New Hampshire Gov. Chris Sununu says he thinks the multistate Transportation Climate Initiative is toast, but Gov. Charlie Baker’s top environmental aide tells lawmakers she remains “fully committed to getting TCI done” and is not looking at any “Plan B.” (Boston Herald)

MUNICIPAL MATTERS

Members of the Falmouth Board of Selectmen say they will wait for water sample results to address asbestos concerns in the town. (Cape Cod Times) 

Residents of Fall River continue to air grievances to the City Council over marijuana retailer Northeast Alternatives’ impact on traffic congestion, odor, and property damage, so far to no avail. (Herald News)  

WASHINGTON/NATIONAL/INTERNATIONAL

New materials released by House Democrats show previously unreported efforts by Rudolph Giuliani, President Trump’s personal lawyer, to gather information in Ukraine to undermine Trump rival Joe Biden. (Washington Post)

Trump is vowing to veto a “forever chemicals” bill, stirring anger in Massachusetts. (Eagle-Tribune)

ELECTIONS

The issue of the electability of a woman candidate for president took centerstage at last night’s Democratic presidential debate, with no sign of a cooling off of the conflict between lefty rivals Bernie Sanders and Elizabeth Warren. (Boston Globe)

BUSINESS/ECONOMY

Business leaders in the state are increasingly upbeat about the Massachusetts economy, according the latest survey of top private sector brass from Associated Industries of Massachusetts. (Boston Globe)

EDUCATION

The Pioneer Institute’s Charles Chieppo and Jamie Gass criticize Massachusetts for abandoning its recipe for educational success. (CommonWealth)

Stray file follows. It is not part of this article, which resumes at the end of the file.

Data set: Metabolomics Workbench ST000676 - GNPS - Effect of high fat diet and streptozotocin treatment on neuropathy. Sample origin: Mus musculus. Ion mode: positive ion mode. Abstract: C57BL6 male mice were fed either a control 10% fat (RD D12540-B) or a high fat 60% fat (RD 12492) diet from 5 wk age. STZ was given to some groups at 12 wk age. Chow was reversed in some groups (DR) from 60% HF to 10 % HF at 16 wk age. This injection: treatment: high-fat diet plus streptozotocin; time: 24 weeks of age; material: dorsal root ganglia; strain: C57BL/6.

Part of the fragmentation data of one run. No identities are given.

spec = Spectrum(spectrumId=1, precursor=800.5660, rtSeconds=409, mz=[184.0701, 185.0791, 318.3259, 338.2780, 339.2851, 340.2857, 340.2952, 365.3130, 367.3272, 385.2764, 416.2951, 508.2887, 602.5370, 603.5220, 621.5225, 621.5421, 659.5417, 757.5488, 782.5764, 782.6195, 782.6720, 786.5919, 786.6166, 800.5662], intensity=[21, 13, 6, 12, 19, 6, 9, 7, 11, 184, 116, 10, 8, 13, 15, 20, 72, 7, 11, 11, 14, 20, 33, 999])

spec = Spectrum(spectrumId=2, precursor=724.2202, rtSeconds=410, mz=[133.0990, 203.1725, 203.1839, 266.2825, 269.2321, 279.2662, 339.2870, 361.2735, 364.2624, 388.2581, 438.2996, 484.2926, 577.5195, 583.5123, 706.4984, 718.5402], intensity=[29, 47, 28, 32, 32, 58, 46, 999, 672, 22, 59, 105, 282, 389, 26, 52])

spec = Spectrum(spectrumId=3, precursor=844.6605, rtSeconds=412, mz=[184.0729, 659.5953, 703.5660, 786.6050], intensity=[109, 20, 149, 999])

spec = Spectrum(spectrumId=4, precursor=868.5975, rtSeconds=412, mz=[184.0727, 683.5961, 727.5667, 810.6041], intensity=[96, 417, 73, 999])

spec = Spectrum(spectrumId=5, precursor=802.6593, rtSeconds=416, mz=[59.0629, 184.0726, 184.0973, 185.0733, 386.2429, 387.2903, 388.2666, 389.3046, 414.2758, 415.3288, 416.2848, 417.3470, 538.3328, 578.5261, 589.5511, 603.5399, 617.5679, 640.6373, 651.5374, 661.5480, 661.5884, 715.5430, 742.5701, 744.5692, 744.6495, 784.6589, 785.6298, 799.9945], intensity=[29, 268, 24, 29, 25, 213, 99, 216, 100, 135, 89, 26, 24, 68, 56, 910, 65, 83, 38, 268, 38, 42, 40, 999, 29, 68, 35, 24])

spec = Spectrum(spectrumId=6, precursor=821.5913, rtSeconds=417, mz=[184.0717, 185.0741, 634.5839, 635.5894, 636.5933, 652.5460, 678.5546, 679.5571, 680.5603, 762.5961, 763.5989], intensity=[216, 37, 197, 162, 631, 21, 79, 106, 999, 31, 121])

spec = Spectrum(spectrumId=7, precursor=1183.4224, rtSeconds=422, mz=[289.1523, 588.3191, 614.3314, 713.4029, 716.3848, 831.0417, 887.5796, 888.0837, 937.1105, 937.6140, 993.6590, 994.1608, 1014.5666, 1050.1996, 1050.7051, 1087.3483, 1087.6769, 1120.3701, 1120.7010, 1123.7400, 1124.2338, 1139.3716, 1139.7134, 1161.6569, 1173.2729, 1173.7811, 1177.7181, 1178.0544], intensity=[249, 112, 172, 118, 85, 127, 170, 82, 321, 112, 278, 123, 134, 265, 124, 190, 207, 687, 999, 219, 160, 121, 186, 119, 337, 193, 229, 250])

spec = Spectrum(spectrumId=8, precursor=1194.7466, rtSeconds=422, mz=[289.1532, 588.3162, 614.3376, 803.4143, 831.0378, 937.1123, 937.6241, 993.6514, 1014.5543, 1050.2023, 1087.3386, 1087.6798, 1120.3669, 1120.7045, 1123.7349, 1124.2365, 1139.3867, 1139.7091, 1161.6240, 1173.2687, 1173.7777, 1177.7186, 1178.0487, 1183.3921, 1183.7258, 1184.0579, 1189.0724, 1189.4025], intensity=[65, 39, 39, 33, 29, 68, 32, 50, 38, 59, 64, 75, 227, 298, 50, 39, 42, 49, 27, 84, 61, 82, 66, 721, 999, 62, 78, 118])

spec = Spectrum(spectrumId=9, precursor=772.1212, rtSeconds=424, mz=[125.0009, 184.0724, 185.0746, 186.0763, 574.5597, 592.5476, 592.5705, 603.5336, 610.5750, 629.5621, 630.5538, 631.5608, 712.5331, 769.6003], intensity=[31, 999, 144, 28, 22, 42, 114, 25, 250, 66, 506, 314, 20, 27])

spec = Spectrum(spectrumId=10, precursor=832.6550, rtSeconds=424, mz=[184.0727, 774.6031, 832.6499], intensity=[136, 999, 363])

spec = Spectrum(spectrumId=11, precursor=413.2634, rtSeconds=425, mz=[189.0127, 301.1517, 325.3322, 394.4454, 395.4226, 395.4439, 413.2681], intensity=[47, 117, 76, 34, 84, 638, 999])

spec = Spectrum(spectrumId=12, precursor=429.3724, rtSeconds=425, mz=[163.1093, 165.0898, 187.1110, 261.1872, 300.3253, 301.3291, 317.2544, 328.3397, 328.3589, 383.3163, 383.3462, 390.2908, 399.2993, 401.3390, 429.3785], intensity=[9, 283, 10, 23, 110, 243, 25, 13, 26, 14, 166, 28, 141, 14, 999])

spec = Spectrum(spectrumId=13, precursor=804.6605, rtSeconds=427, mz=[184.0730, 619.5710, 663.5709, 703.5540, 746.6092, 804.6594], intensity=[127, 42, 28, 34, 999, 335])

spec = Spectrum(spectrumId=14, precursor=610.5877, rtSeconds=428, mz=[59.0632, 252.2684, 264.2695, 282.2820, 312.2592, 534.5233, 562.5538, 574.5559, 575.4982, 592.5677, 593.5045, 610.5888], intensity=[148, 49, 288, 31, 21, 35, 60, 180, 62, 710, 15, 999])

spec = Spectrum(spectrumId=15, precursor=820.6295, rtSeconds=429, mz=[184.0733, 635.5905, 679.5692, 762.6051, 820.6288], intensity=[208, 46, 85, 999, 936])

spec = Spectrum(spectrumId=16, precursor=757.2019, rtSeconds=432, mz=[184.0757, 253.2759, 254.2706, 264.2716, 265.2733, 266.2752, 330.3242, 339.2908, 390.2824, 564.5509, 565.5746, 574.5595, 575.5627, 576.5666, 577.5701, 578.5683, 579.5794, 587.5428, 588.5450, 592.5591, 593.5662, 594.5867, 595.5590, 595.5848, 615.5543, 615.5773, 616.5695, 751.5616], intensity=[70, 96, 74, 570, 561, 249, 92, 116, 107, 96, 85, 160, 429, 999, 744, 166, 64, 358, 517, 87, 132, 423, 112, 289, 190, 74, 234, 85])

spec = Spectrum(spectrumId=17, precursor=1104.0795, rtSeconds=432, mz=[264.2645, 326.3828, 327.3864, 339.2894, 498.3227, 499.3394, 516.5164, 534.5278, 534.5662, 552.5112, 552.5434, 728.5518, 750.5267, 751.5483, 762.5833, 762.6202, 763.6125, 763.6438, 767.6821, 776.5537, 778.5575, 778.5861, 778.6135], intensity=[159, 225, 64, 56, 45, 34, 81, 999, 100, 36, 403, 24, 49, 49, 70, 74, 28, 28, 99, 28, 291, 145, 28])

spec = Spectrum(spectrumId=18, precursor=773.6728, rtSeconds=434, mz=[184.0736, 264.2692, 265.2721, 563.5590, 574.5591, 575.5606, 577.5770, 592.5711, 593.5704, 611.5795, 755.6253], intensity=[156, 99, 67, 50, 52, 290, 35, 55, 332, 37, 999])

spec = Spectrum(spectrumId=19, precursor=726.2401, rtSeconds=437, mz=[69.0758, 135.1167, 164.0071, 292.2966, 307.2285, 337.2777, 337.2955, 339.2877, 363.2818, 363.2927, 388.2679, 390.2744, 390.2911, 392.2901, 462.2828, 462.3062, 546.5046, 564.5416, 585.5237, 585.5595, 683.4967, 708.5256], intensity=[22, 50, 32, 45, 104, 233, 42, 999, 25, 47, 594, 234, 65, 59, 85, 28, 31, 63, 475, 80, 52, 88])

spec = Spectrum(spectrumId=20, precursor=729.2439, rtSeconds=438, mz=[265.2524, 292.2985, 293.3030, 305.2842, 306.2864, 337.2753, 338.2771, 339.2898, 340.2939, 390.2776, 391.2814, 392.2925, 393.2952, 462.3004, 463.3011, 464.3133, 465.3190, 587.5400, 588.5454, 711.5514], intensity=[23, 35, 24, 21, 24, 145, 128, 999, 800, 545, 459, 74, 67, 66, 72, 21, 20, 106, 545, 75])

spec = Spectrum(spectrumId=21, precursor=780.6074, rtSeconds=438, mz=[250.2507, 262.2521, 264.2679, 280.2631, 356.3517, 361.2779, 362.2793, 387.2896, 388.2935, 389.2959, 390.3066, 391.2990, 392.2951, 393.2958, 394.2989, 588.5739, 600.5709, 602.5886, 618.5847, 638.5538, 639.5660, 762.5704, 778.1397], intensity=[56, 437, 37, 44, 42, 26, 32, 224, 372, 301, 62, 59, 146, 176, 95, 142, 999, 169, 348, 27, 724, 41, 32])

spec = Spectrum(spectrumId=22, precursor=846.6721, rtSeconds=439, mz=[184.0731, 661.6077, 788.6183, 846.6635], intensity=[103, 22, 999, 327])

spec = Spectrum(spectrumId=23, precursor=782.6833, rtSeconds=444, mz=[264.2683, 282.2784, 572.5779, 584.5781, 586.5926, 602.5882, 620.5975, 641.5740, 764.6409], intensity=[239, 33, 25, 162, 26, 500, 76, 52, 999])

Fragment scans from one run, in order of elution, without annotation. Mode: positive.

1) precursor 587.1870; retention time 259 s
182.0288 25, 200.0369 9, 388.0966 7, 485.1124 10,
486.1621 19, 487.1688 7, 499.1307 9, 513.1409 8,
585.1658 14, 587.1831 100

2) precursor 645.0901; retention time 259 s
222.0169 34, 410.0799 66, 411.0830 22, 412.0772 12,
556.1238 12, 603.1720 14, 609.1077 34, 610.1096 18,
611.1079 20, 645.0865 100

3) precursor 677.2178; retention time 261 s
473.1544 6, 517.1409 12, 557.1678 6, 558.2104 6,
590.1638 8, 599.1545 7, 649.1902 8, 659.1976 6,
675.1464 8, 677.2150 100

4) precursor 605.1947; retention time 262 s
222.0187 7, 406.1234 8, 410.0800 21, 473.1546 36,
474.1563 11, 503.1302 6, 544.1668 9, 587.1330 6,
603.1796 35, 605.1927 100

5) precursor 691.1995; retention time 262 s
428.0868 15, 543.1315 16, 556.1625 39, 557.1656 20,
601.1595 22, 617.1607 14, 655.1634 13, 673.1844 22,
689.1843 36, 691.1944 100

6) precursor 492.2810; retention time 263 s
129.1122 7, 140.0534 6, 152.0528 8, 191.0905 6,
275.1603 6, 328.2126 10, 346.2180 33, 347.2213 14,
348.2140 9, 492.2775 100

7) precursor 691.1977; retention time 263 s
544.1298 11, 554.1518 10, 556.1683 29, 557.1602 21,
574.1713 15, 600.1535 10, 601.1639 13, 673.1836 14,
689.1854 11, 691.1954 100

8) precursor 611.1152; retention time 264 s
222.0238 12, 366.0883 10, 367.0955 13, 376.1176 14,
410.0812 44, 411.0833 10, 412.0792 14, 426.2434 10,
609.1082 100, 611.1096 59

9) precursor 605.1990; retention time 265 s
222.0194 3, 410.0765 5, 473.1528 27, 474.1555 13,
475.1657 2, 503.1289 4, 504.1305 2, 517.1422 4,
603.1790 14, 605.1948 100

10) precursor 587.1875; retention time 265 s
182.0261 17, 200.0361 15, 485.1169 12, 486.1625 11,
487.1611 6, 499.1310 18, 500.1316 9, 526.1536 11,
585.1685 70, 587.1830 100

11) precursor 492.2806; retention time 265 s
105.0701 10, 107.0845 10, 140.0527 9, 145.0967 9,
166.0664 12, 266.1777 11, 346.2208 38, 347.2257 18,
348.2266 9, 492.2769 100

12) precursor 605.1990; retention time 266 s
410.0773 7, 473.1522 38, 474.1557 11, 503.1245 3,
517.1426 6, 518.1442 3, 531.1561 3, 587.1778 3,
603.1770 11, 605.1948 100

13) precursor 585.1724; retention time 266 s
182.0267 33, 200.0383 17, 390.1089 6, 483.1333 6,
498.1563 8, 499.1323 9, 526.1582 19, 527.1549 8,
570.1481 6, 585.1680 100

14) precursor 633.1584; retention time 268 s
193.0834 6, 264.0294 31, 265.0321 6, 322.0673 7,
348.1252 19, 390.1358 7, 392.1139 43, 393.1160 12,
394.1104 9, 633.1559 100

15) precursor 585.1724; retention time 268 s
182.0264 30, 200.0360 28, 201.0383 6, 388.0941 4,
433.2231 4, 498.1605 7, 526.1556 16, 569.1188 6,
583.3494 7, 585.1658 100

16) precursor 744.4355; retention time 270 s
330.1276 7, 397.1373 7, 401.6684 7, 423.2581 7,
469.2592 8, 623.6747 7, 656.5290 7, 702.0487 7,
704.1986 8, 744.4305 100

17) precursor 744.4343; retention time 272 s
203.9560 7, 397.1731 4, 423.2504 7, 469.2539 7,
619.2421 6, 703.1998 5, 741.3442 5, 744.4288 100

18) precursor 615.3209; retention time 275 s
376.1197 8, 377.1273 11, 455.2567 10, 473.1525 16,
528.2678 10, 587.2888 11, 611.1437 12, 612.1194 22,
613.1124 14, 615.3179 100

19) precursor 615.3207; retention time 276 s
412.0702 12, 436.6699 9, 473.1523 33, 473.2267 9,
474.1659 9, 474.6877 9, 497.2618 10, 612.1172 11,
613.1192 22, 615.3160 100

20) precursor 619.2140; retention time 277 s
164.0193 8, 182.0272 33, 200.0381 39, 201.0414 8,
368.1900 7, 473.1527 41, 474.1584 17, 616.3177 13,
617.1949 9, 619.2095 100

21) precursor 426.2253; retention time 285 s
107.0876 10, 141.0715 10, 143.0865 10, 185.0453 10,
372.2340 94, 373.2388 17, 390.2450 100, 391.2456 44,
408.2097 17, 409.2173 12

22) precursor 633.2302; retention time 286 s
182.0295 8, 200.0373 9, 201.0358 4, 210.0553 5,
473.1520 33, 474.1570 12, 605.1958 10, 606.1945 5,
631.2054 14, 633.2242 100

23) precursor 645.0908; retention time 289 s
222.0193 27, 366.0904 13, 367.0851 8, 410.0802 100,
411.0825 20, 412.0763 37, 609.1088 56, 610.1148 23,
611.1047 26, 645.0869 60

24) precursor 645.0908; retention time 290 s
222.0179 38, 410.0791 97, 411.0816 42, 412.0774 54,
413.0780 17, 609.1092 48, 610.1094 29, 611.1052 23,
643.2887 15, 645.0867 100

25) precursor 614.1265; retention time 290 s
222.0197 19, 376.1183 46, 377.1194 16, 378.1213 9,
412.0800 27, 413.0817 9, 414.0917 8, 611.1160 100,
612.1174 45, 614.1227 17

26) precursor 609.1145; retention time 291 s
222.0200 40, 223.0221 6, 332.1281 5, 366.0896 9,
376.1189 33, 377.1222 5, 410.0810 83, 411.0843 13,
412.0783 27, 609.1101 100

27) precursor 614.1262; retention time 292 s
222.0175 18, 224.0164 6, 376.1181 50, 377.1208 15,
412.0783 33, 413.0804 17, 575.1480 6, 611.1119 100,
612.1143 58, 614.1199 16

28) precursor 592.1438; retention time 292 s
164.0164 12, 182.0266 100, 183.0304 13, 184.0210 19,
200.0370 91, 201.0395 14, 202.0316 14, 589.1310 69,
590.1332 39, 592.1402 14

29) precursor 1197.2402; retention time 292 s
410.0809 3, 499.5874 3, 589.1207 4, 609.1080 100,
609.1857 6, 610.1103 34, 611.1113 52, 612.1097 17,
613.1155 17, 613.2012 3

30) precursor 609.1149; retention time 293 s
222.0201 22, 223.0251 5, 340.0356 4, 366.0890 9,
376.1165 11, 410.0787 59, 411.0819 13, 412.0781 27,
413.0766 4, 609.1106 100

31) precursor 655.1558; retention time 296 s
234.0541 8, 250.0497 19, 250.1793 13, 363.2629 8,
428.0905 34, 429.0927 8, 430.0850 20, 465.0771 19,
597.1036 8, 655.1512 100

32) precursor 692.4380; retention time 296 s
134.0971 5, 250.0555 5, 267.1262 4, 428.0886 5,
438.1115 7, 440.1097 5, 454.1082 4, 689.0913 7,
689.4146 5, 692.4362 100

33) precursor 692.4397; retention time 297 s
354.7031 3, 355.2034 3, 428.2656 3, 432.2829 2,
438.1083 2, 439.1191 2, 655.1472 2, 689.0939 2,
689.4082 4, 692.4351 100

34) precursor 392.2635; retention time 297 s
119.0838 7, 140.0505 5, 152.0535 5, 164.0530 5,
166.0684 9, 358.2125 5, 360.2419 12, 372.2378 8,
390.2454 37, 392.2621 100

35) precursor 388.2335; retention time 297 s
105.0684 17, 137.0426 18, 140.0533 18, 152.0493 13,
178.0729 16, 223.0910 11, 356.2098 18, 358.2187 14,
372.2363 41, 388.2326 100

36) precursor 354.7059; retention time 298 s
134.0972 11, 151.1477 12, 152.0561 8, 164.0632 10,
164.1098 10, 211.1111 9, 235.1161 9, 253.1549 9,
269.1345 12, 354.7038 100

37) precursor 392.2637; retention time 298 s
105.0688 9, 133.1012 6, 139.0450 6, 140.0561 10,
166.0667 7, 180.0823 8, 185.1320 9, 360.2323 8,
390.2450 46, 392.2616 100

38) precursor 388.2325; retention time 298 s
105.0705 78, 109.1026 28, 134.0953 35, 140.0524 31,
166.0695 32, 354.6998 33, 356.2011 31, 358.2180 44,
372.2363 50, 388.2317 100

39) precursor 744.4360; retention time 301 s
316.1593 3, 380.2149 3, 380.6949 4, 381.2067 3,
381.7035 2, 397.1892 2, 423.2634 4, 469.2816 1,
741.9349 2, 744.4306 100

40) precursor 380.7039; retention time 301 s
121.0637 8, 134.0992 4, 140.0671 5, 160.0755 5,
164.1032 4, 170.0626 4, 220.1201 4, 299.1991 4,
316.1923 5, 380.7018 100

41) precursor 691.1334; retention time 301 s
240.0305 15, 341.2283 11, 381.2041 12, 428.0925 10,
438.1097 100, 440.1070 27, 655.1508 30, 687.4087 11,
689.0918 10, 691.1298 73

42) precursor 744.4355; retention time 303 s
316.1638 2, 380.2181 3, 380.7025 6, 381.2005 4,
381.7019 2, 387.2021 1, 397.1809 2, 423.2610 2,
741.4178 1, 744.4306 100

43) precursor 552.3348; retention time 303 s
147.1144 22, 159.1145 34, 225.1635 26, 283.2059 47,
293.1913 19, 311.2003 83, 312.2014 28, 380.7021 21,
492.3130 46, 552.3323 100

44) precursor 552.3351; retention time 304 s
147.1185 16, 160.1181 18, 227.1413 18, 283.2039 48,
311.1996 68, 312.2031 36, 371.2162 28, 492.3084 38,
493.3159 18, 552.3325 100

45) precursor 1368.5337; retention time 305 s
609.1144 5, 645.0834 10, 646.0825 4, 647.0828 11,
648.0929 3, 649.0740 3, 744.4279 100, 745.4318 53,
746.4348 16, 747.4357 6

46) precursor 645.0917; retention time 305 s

Jose Fuentes, a tech entrepreneur, moves up from vice chair to become chair of the Hampshire College board of trustees. (Daily Hampshire Gazette)

HEALTH/HEALTH CARE

A new study conducted at McLean Hospital in Belmont says heavy marijuana use by those younger than 16 is linked with poorer driving as adults, even when not under the influence of drugs, highlighting the growing evidence of the risks of pot use among adolescents. (Boston Globe)

With flu season well underway, South Shore Hospital’s emergency room is seeing about 20 percent more patients than normal, causing long wait times and overcrowding and stretching staff and resources thin. (Patriot Ledger)

CRIMINAL JUSTICE/COURTS

Sen. Jamie Eldridge, the cochair of the Legislature’s Judiciary Committee, says the 2018 criminal justice reform bill had nothing to do with last Friday’s attack by inmates on corrections officers at the state maximum security prison in Shirley, and he said the state has actually failed to implement the new law’s provisions dealing with prisoners. (WBUR) The Lowell Sun, in an editorial, thinks otherwise.

A revoked registration led to a  Brockton traffic stop that resulted in illegal firearm charges for four people Saturday. (The Enterprise) 

A Boston police officer is facing multiple charges, including witness intimidation, after allegedly mailing a fake State Police citation to a driver he said cut him off on Interstate 93. (Boston Globe)

MEDIA

The New York Times passes its goal of $800 million in digital revenue a year ahead of schedule.

States Newsroom, which funds independent state house coverage, is expanding to at least 20 new state capitols. (Axios)

With its new bureau in Worcester, WGBH wants to bring Worcester news to its audience. (Telegram & Gazette)

Ken Doctor says “industry vulture” Alden Global Capital is already having an influence at Tribune Publishing, helping the newspaper company cut costs. (Nieman Journalism Lab)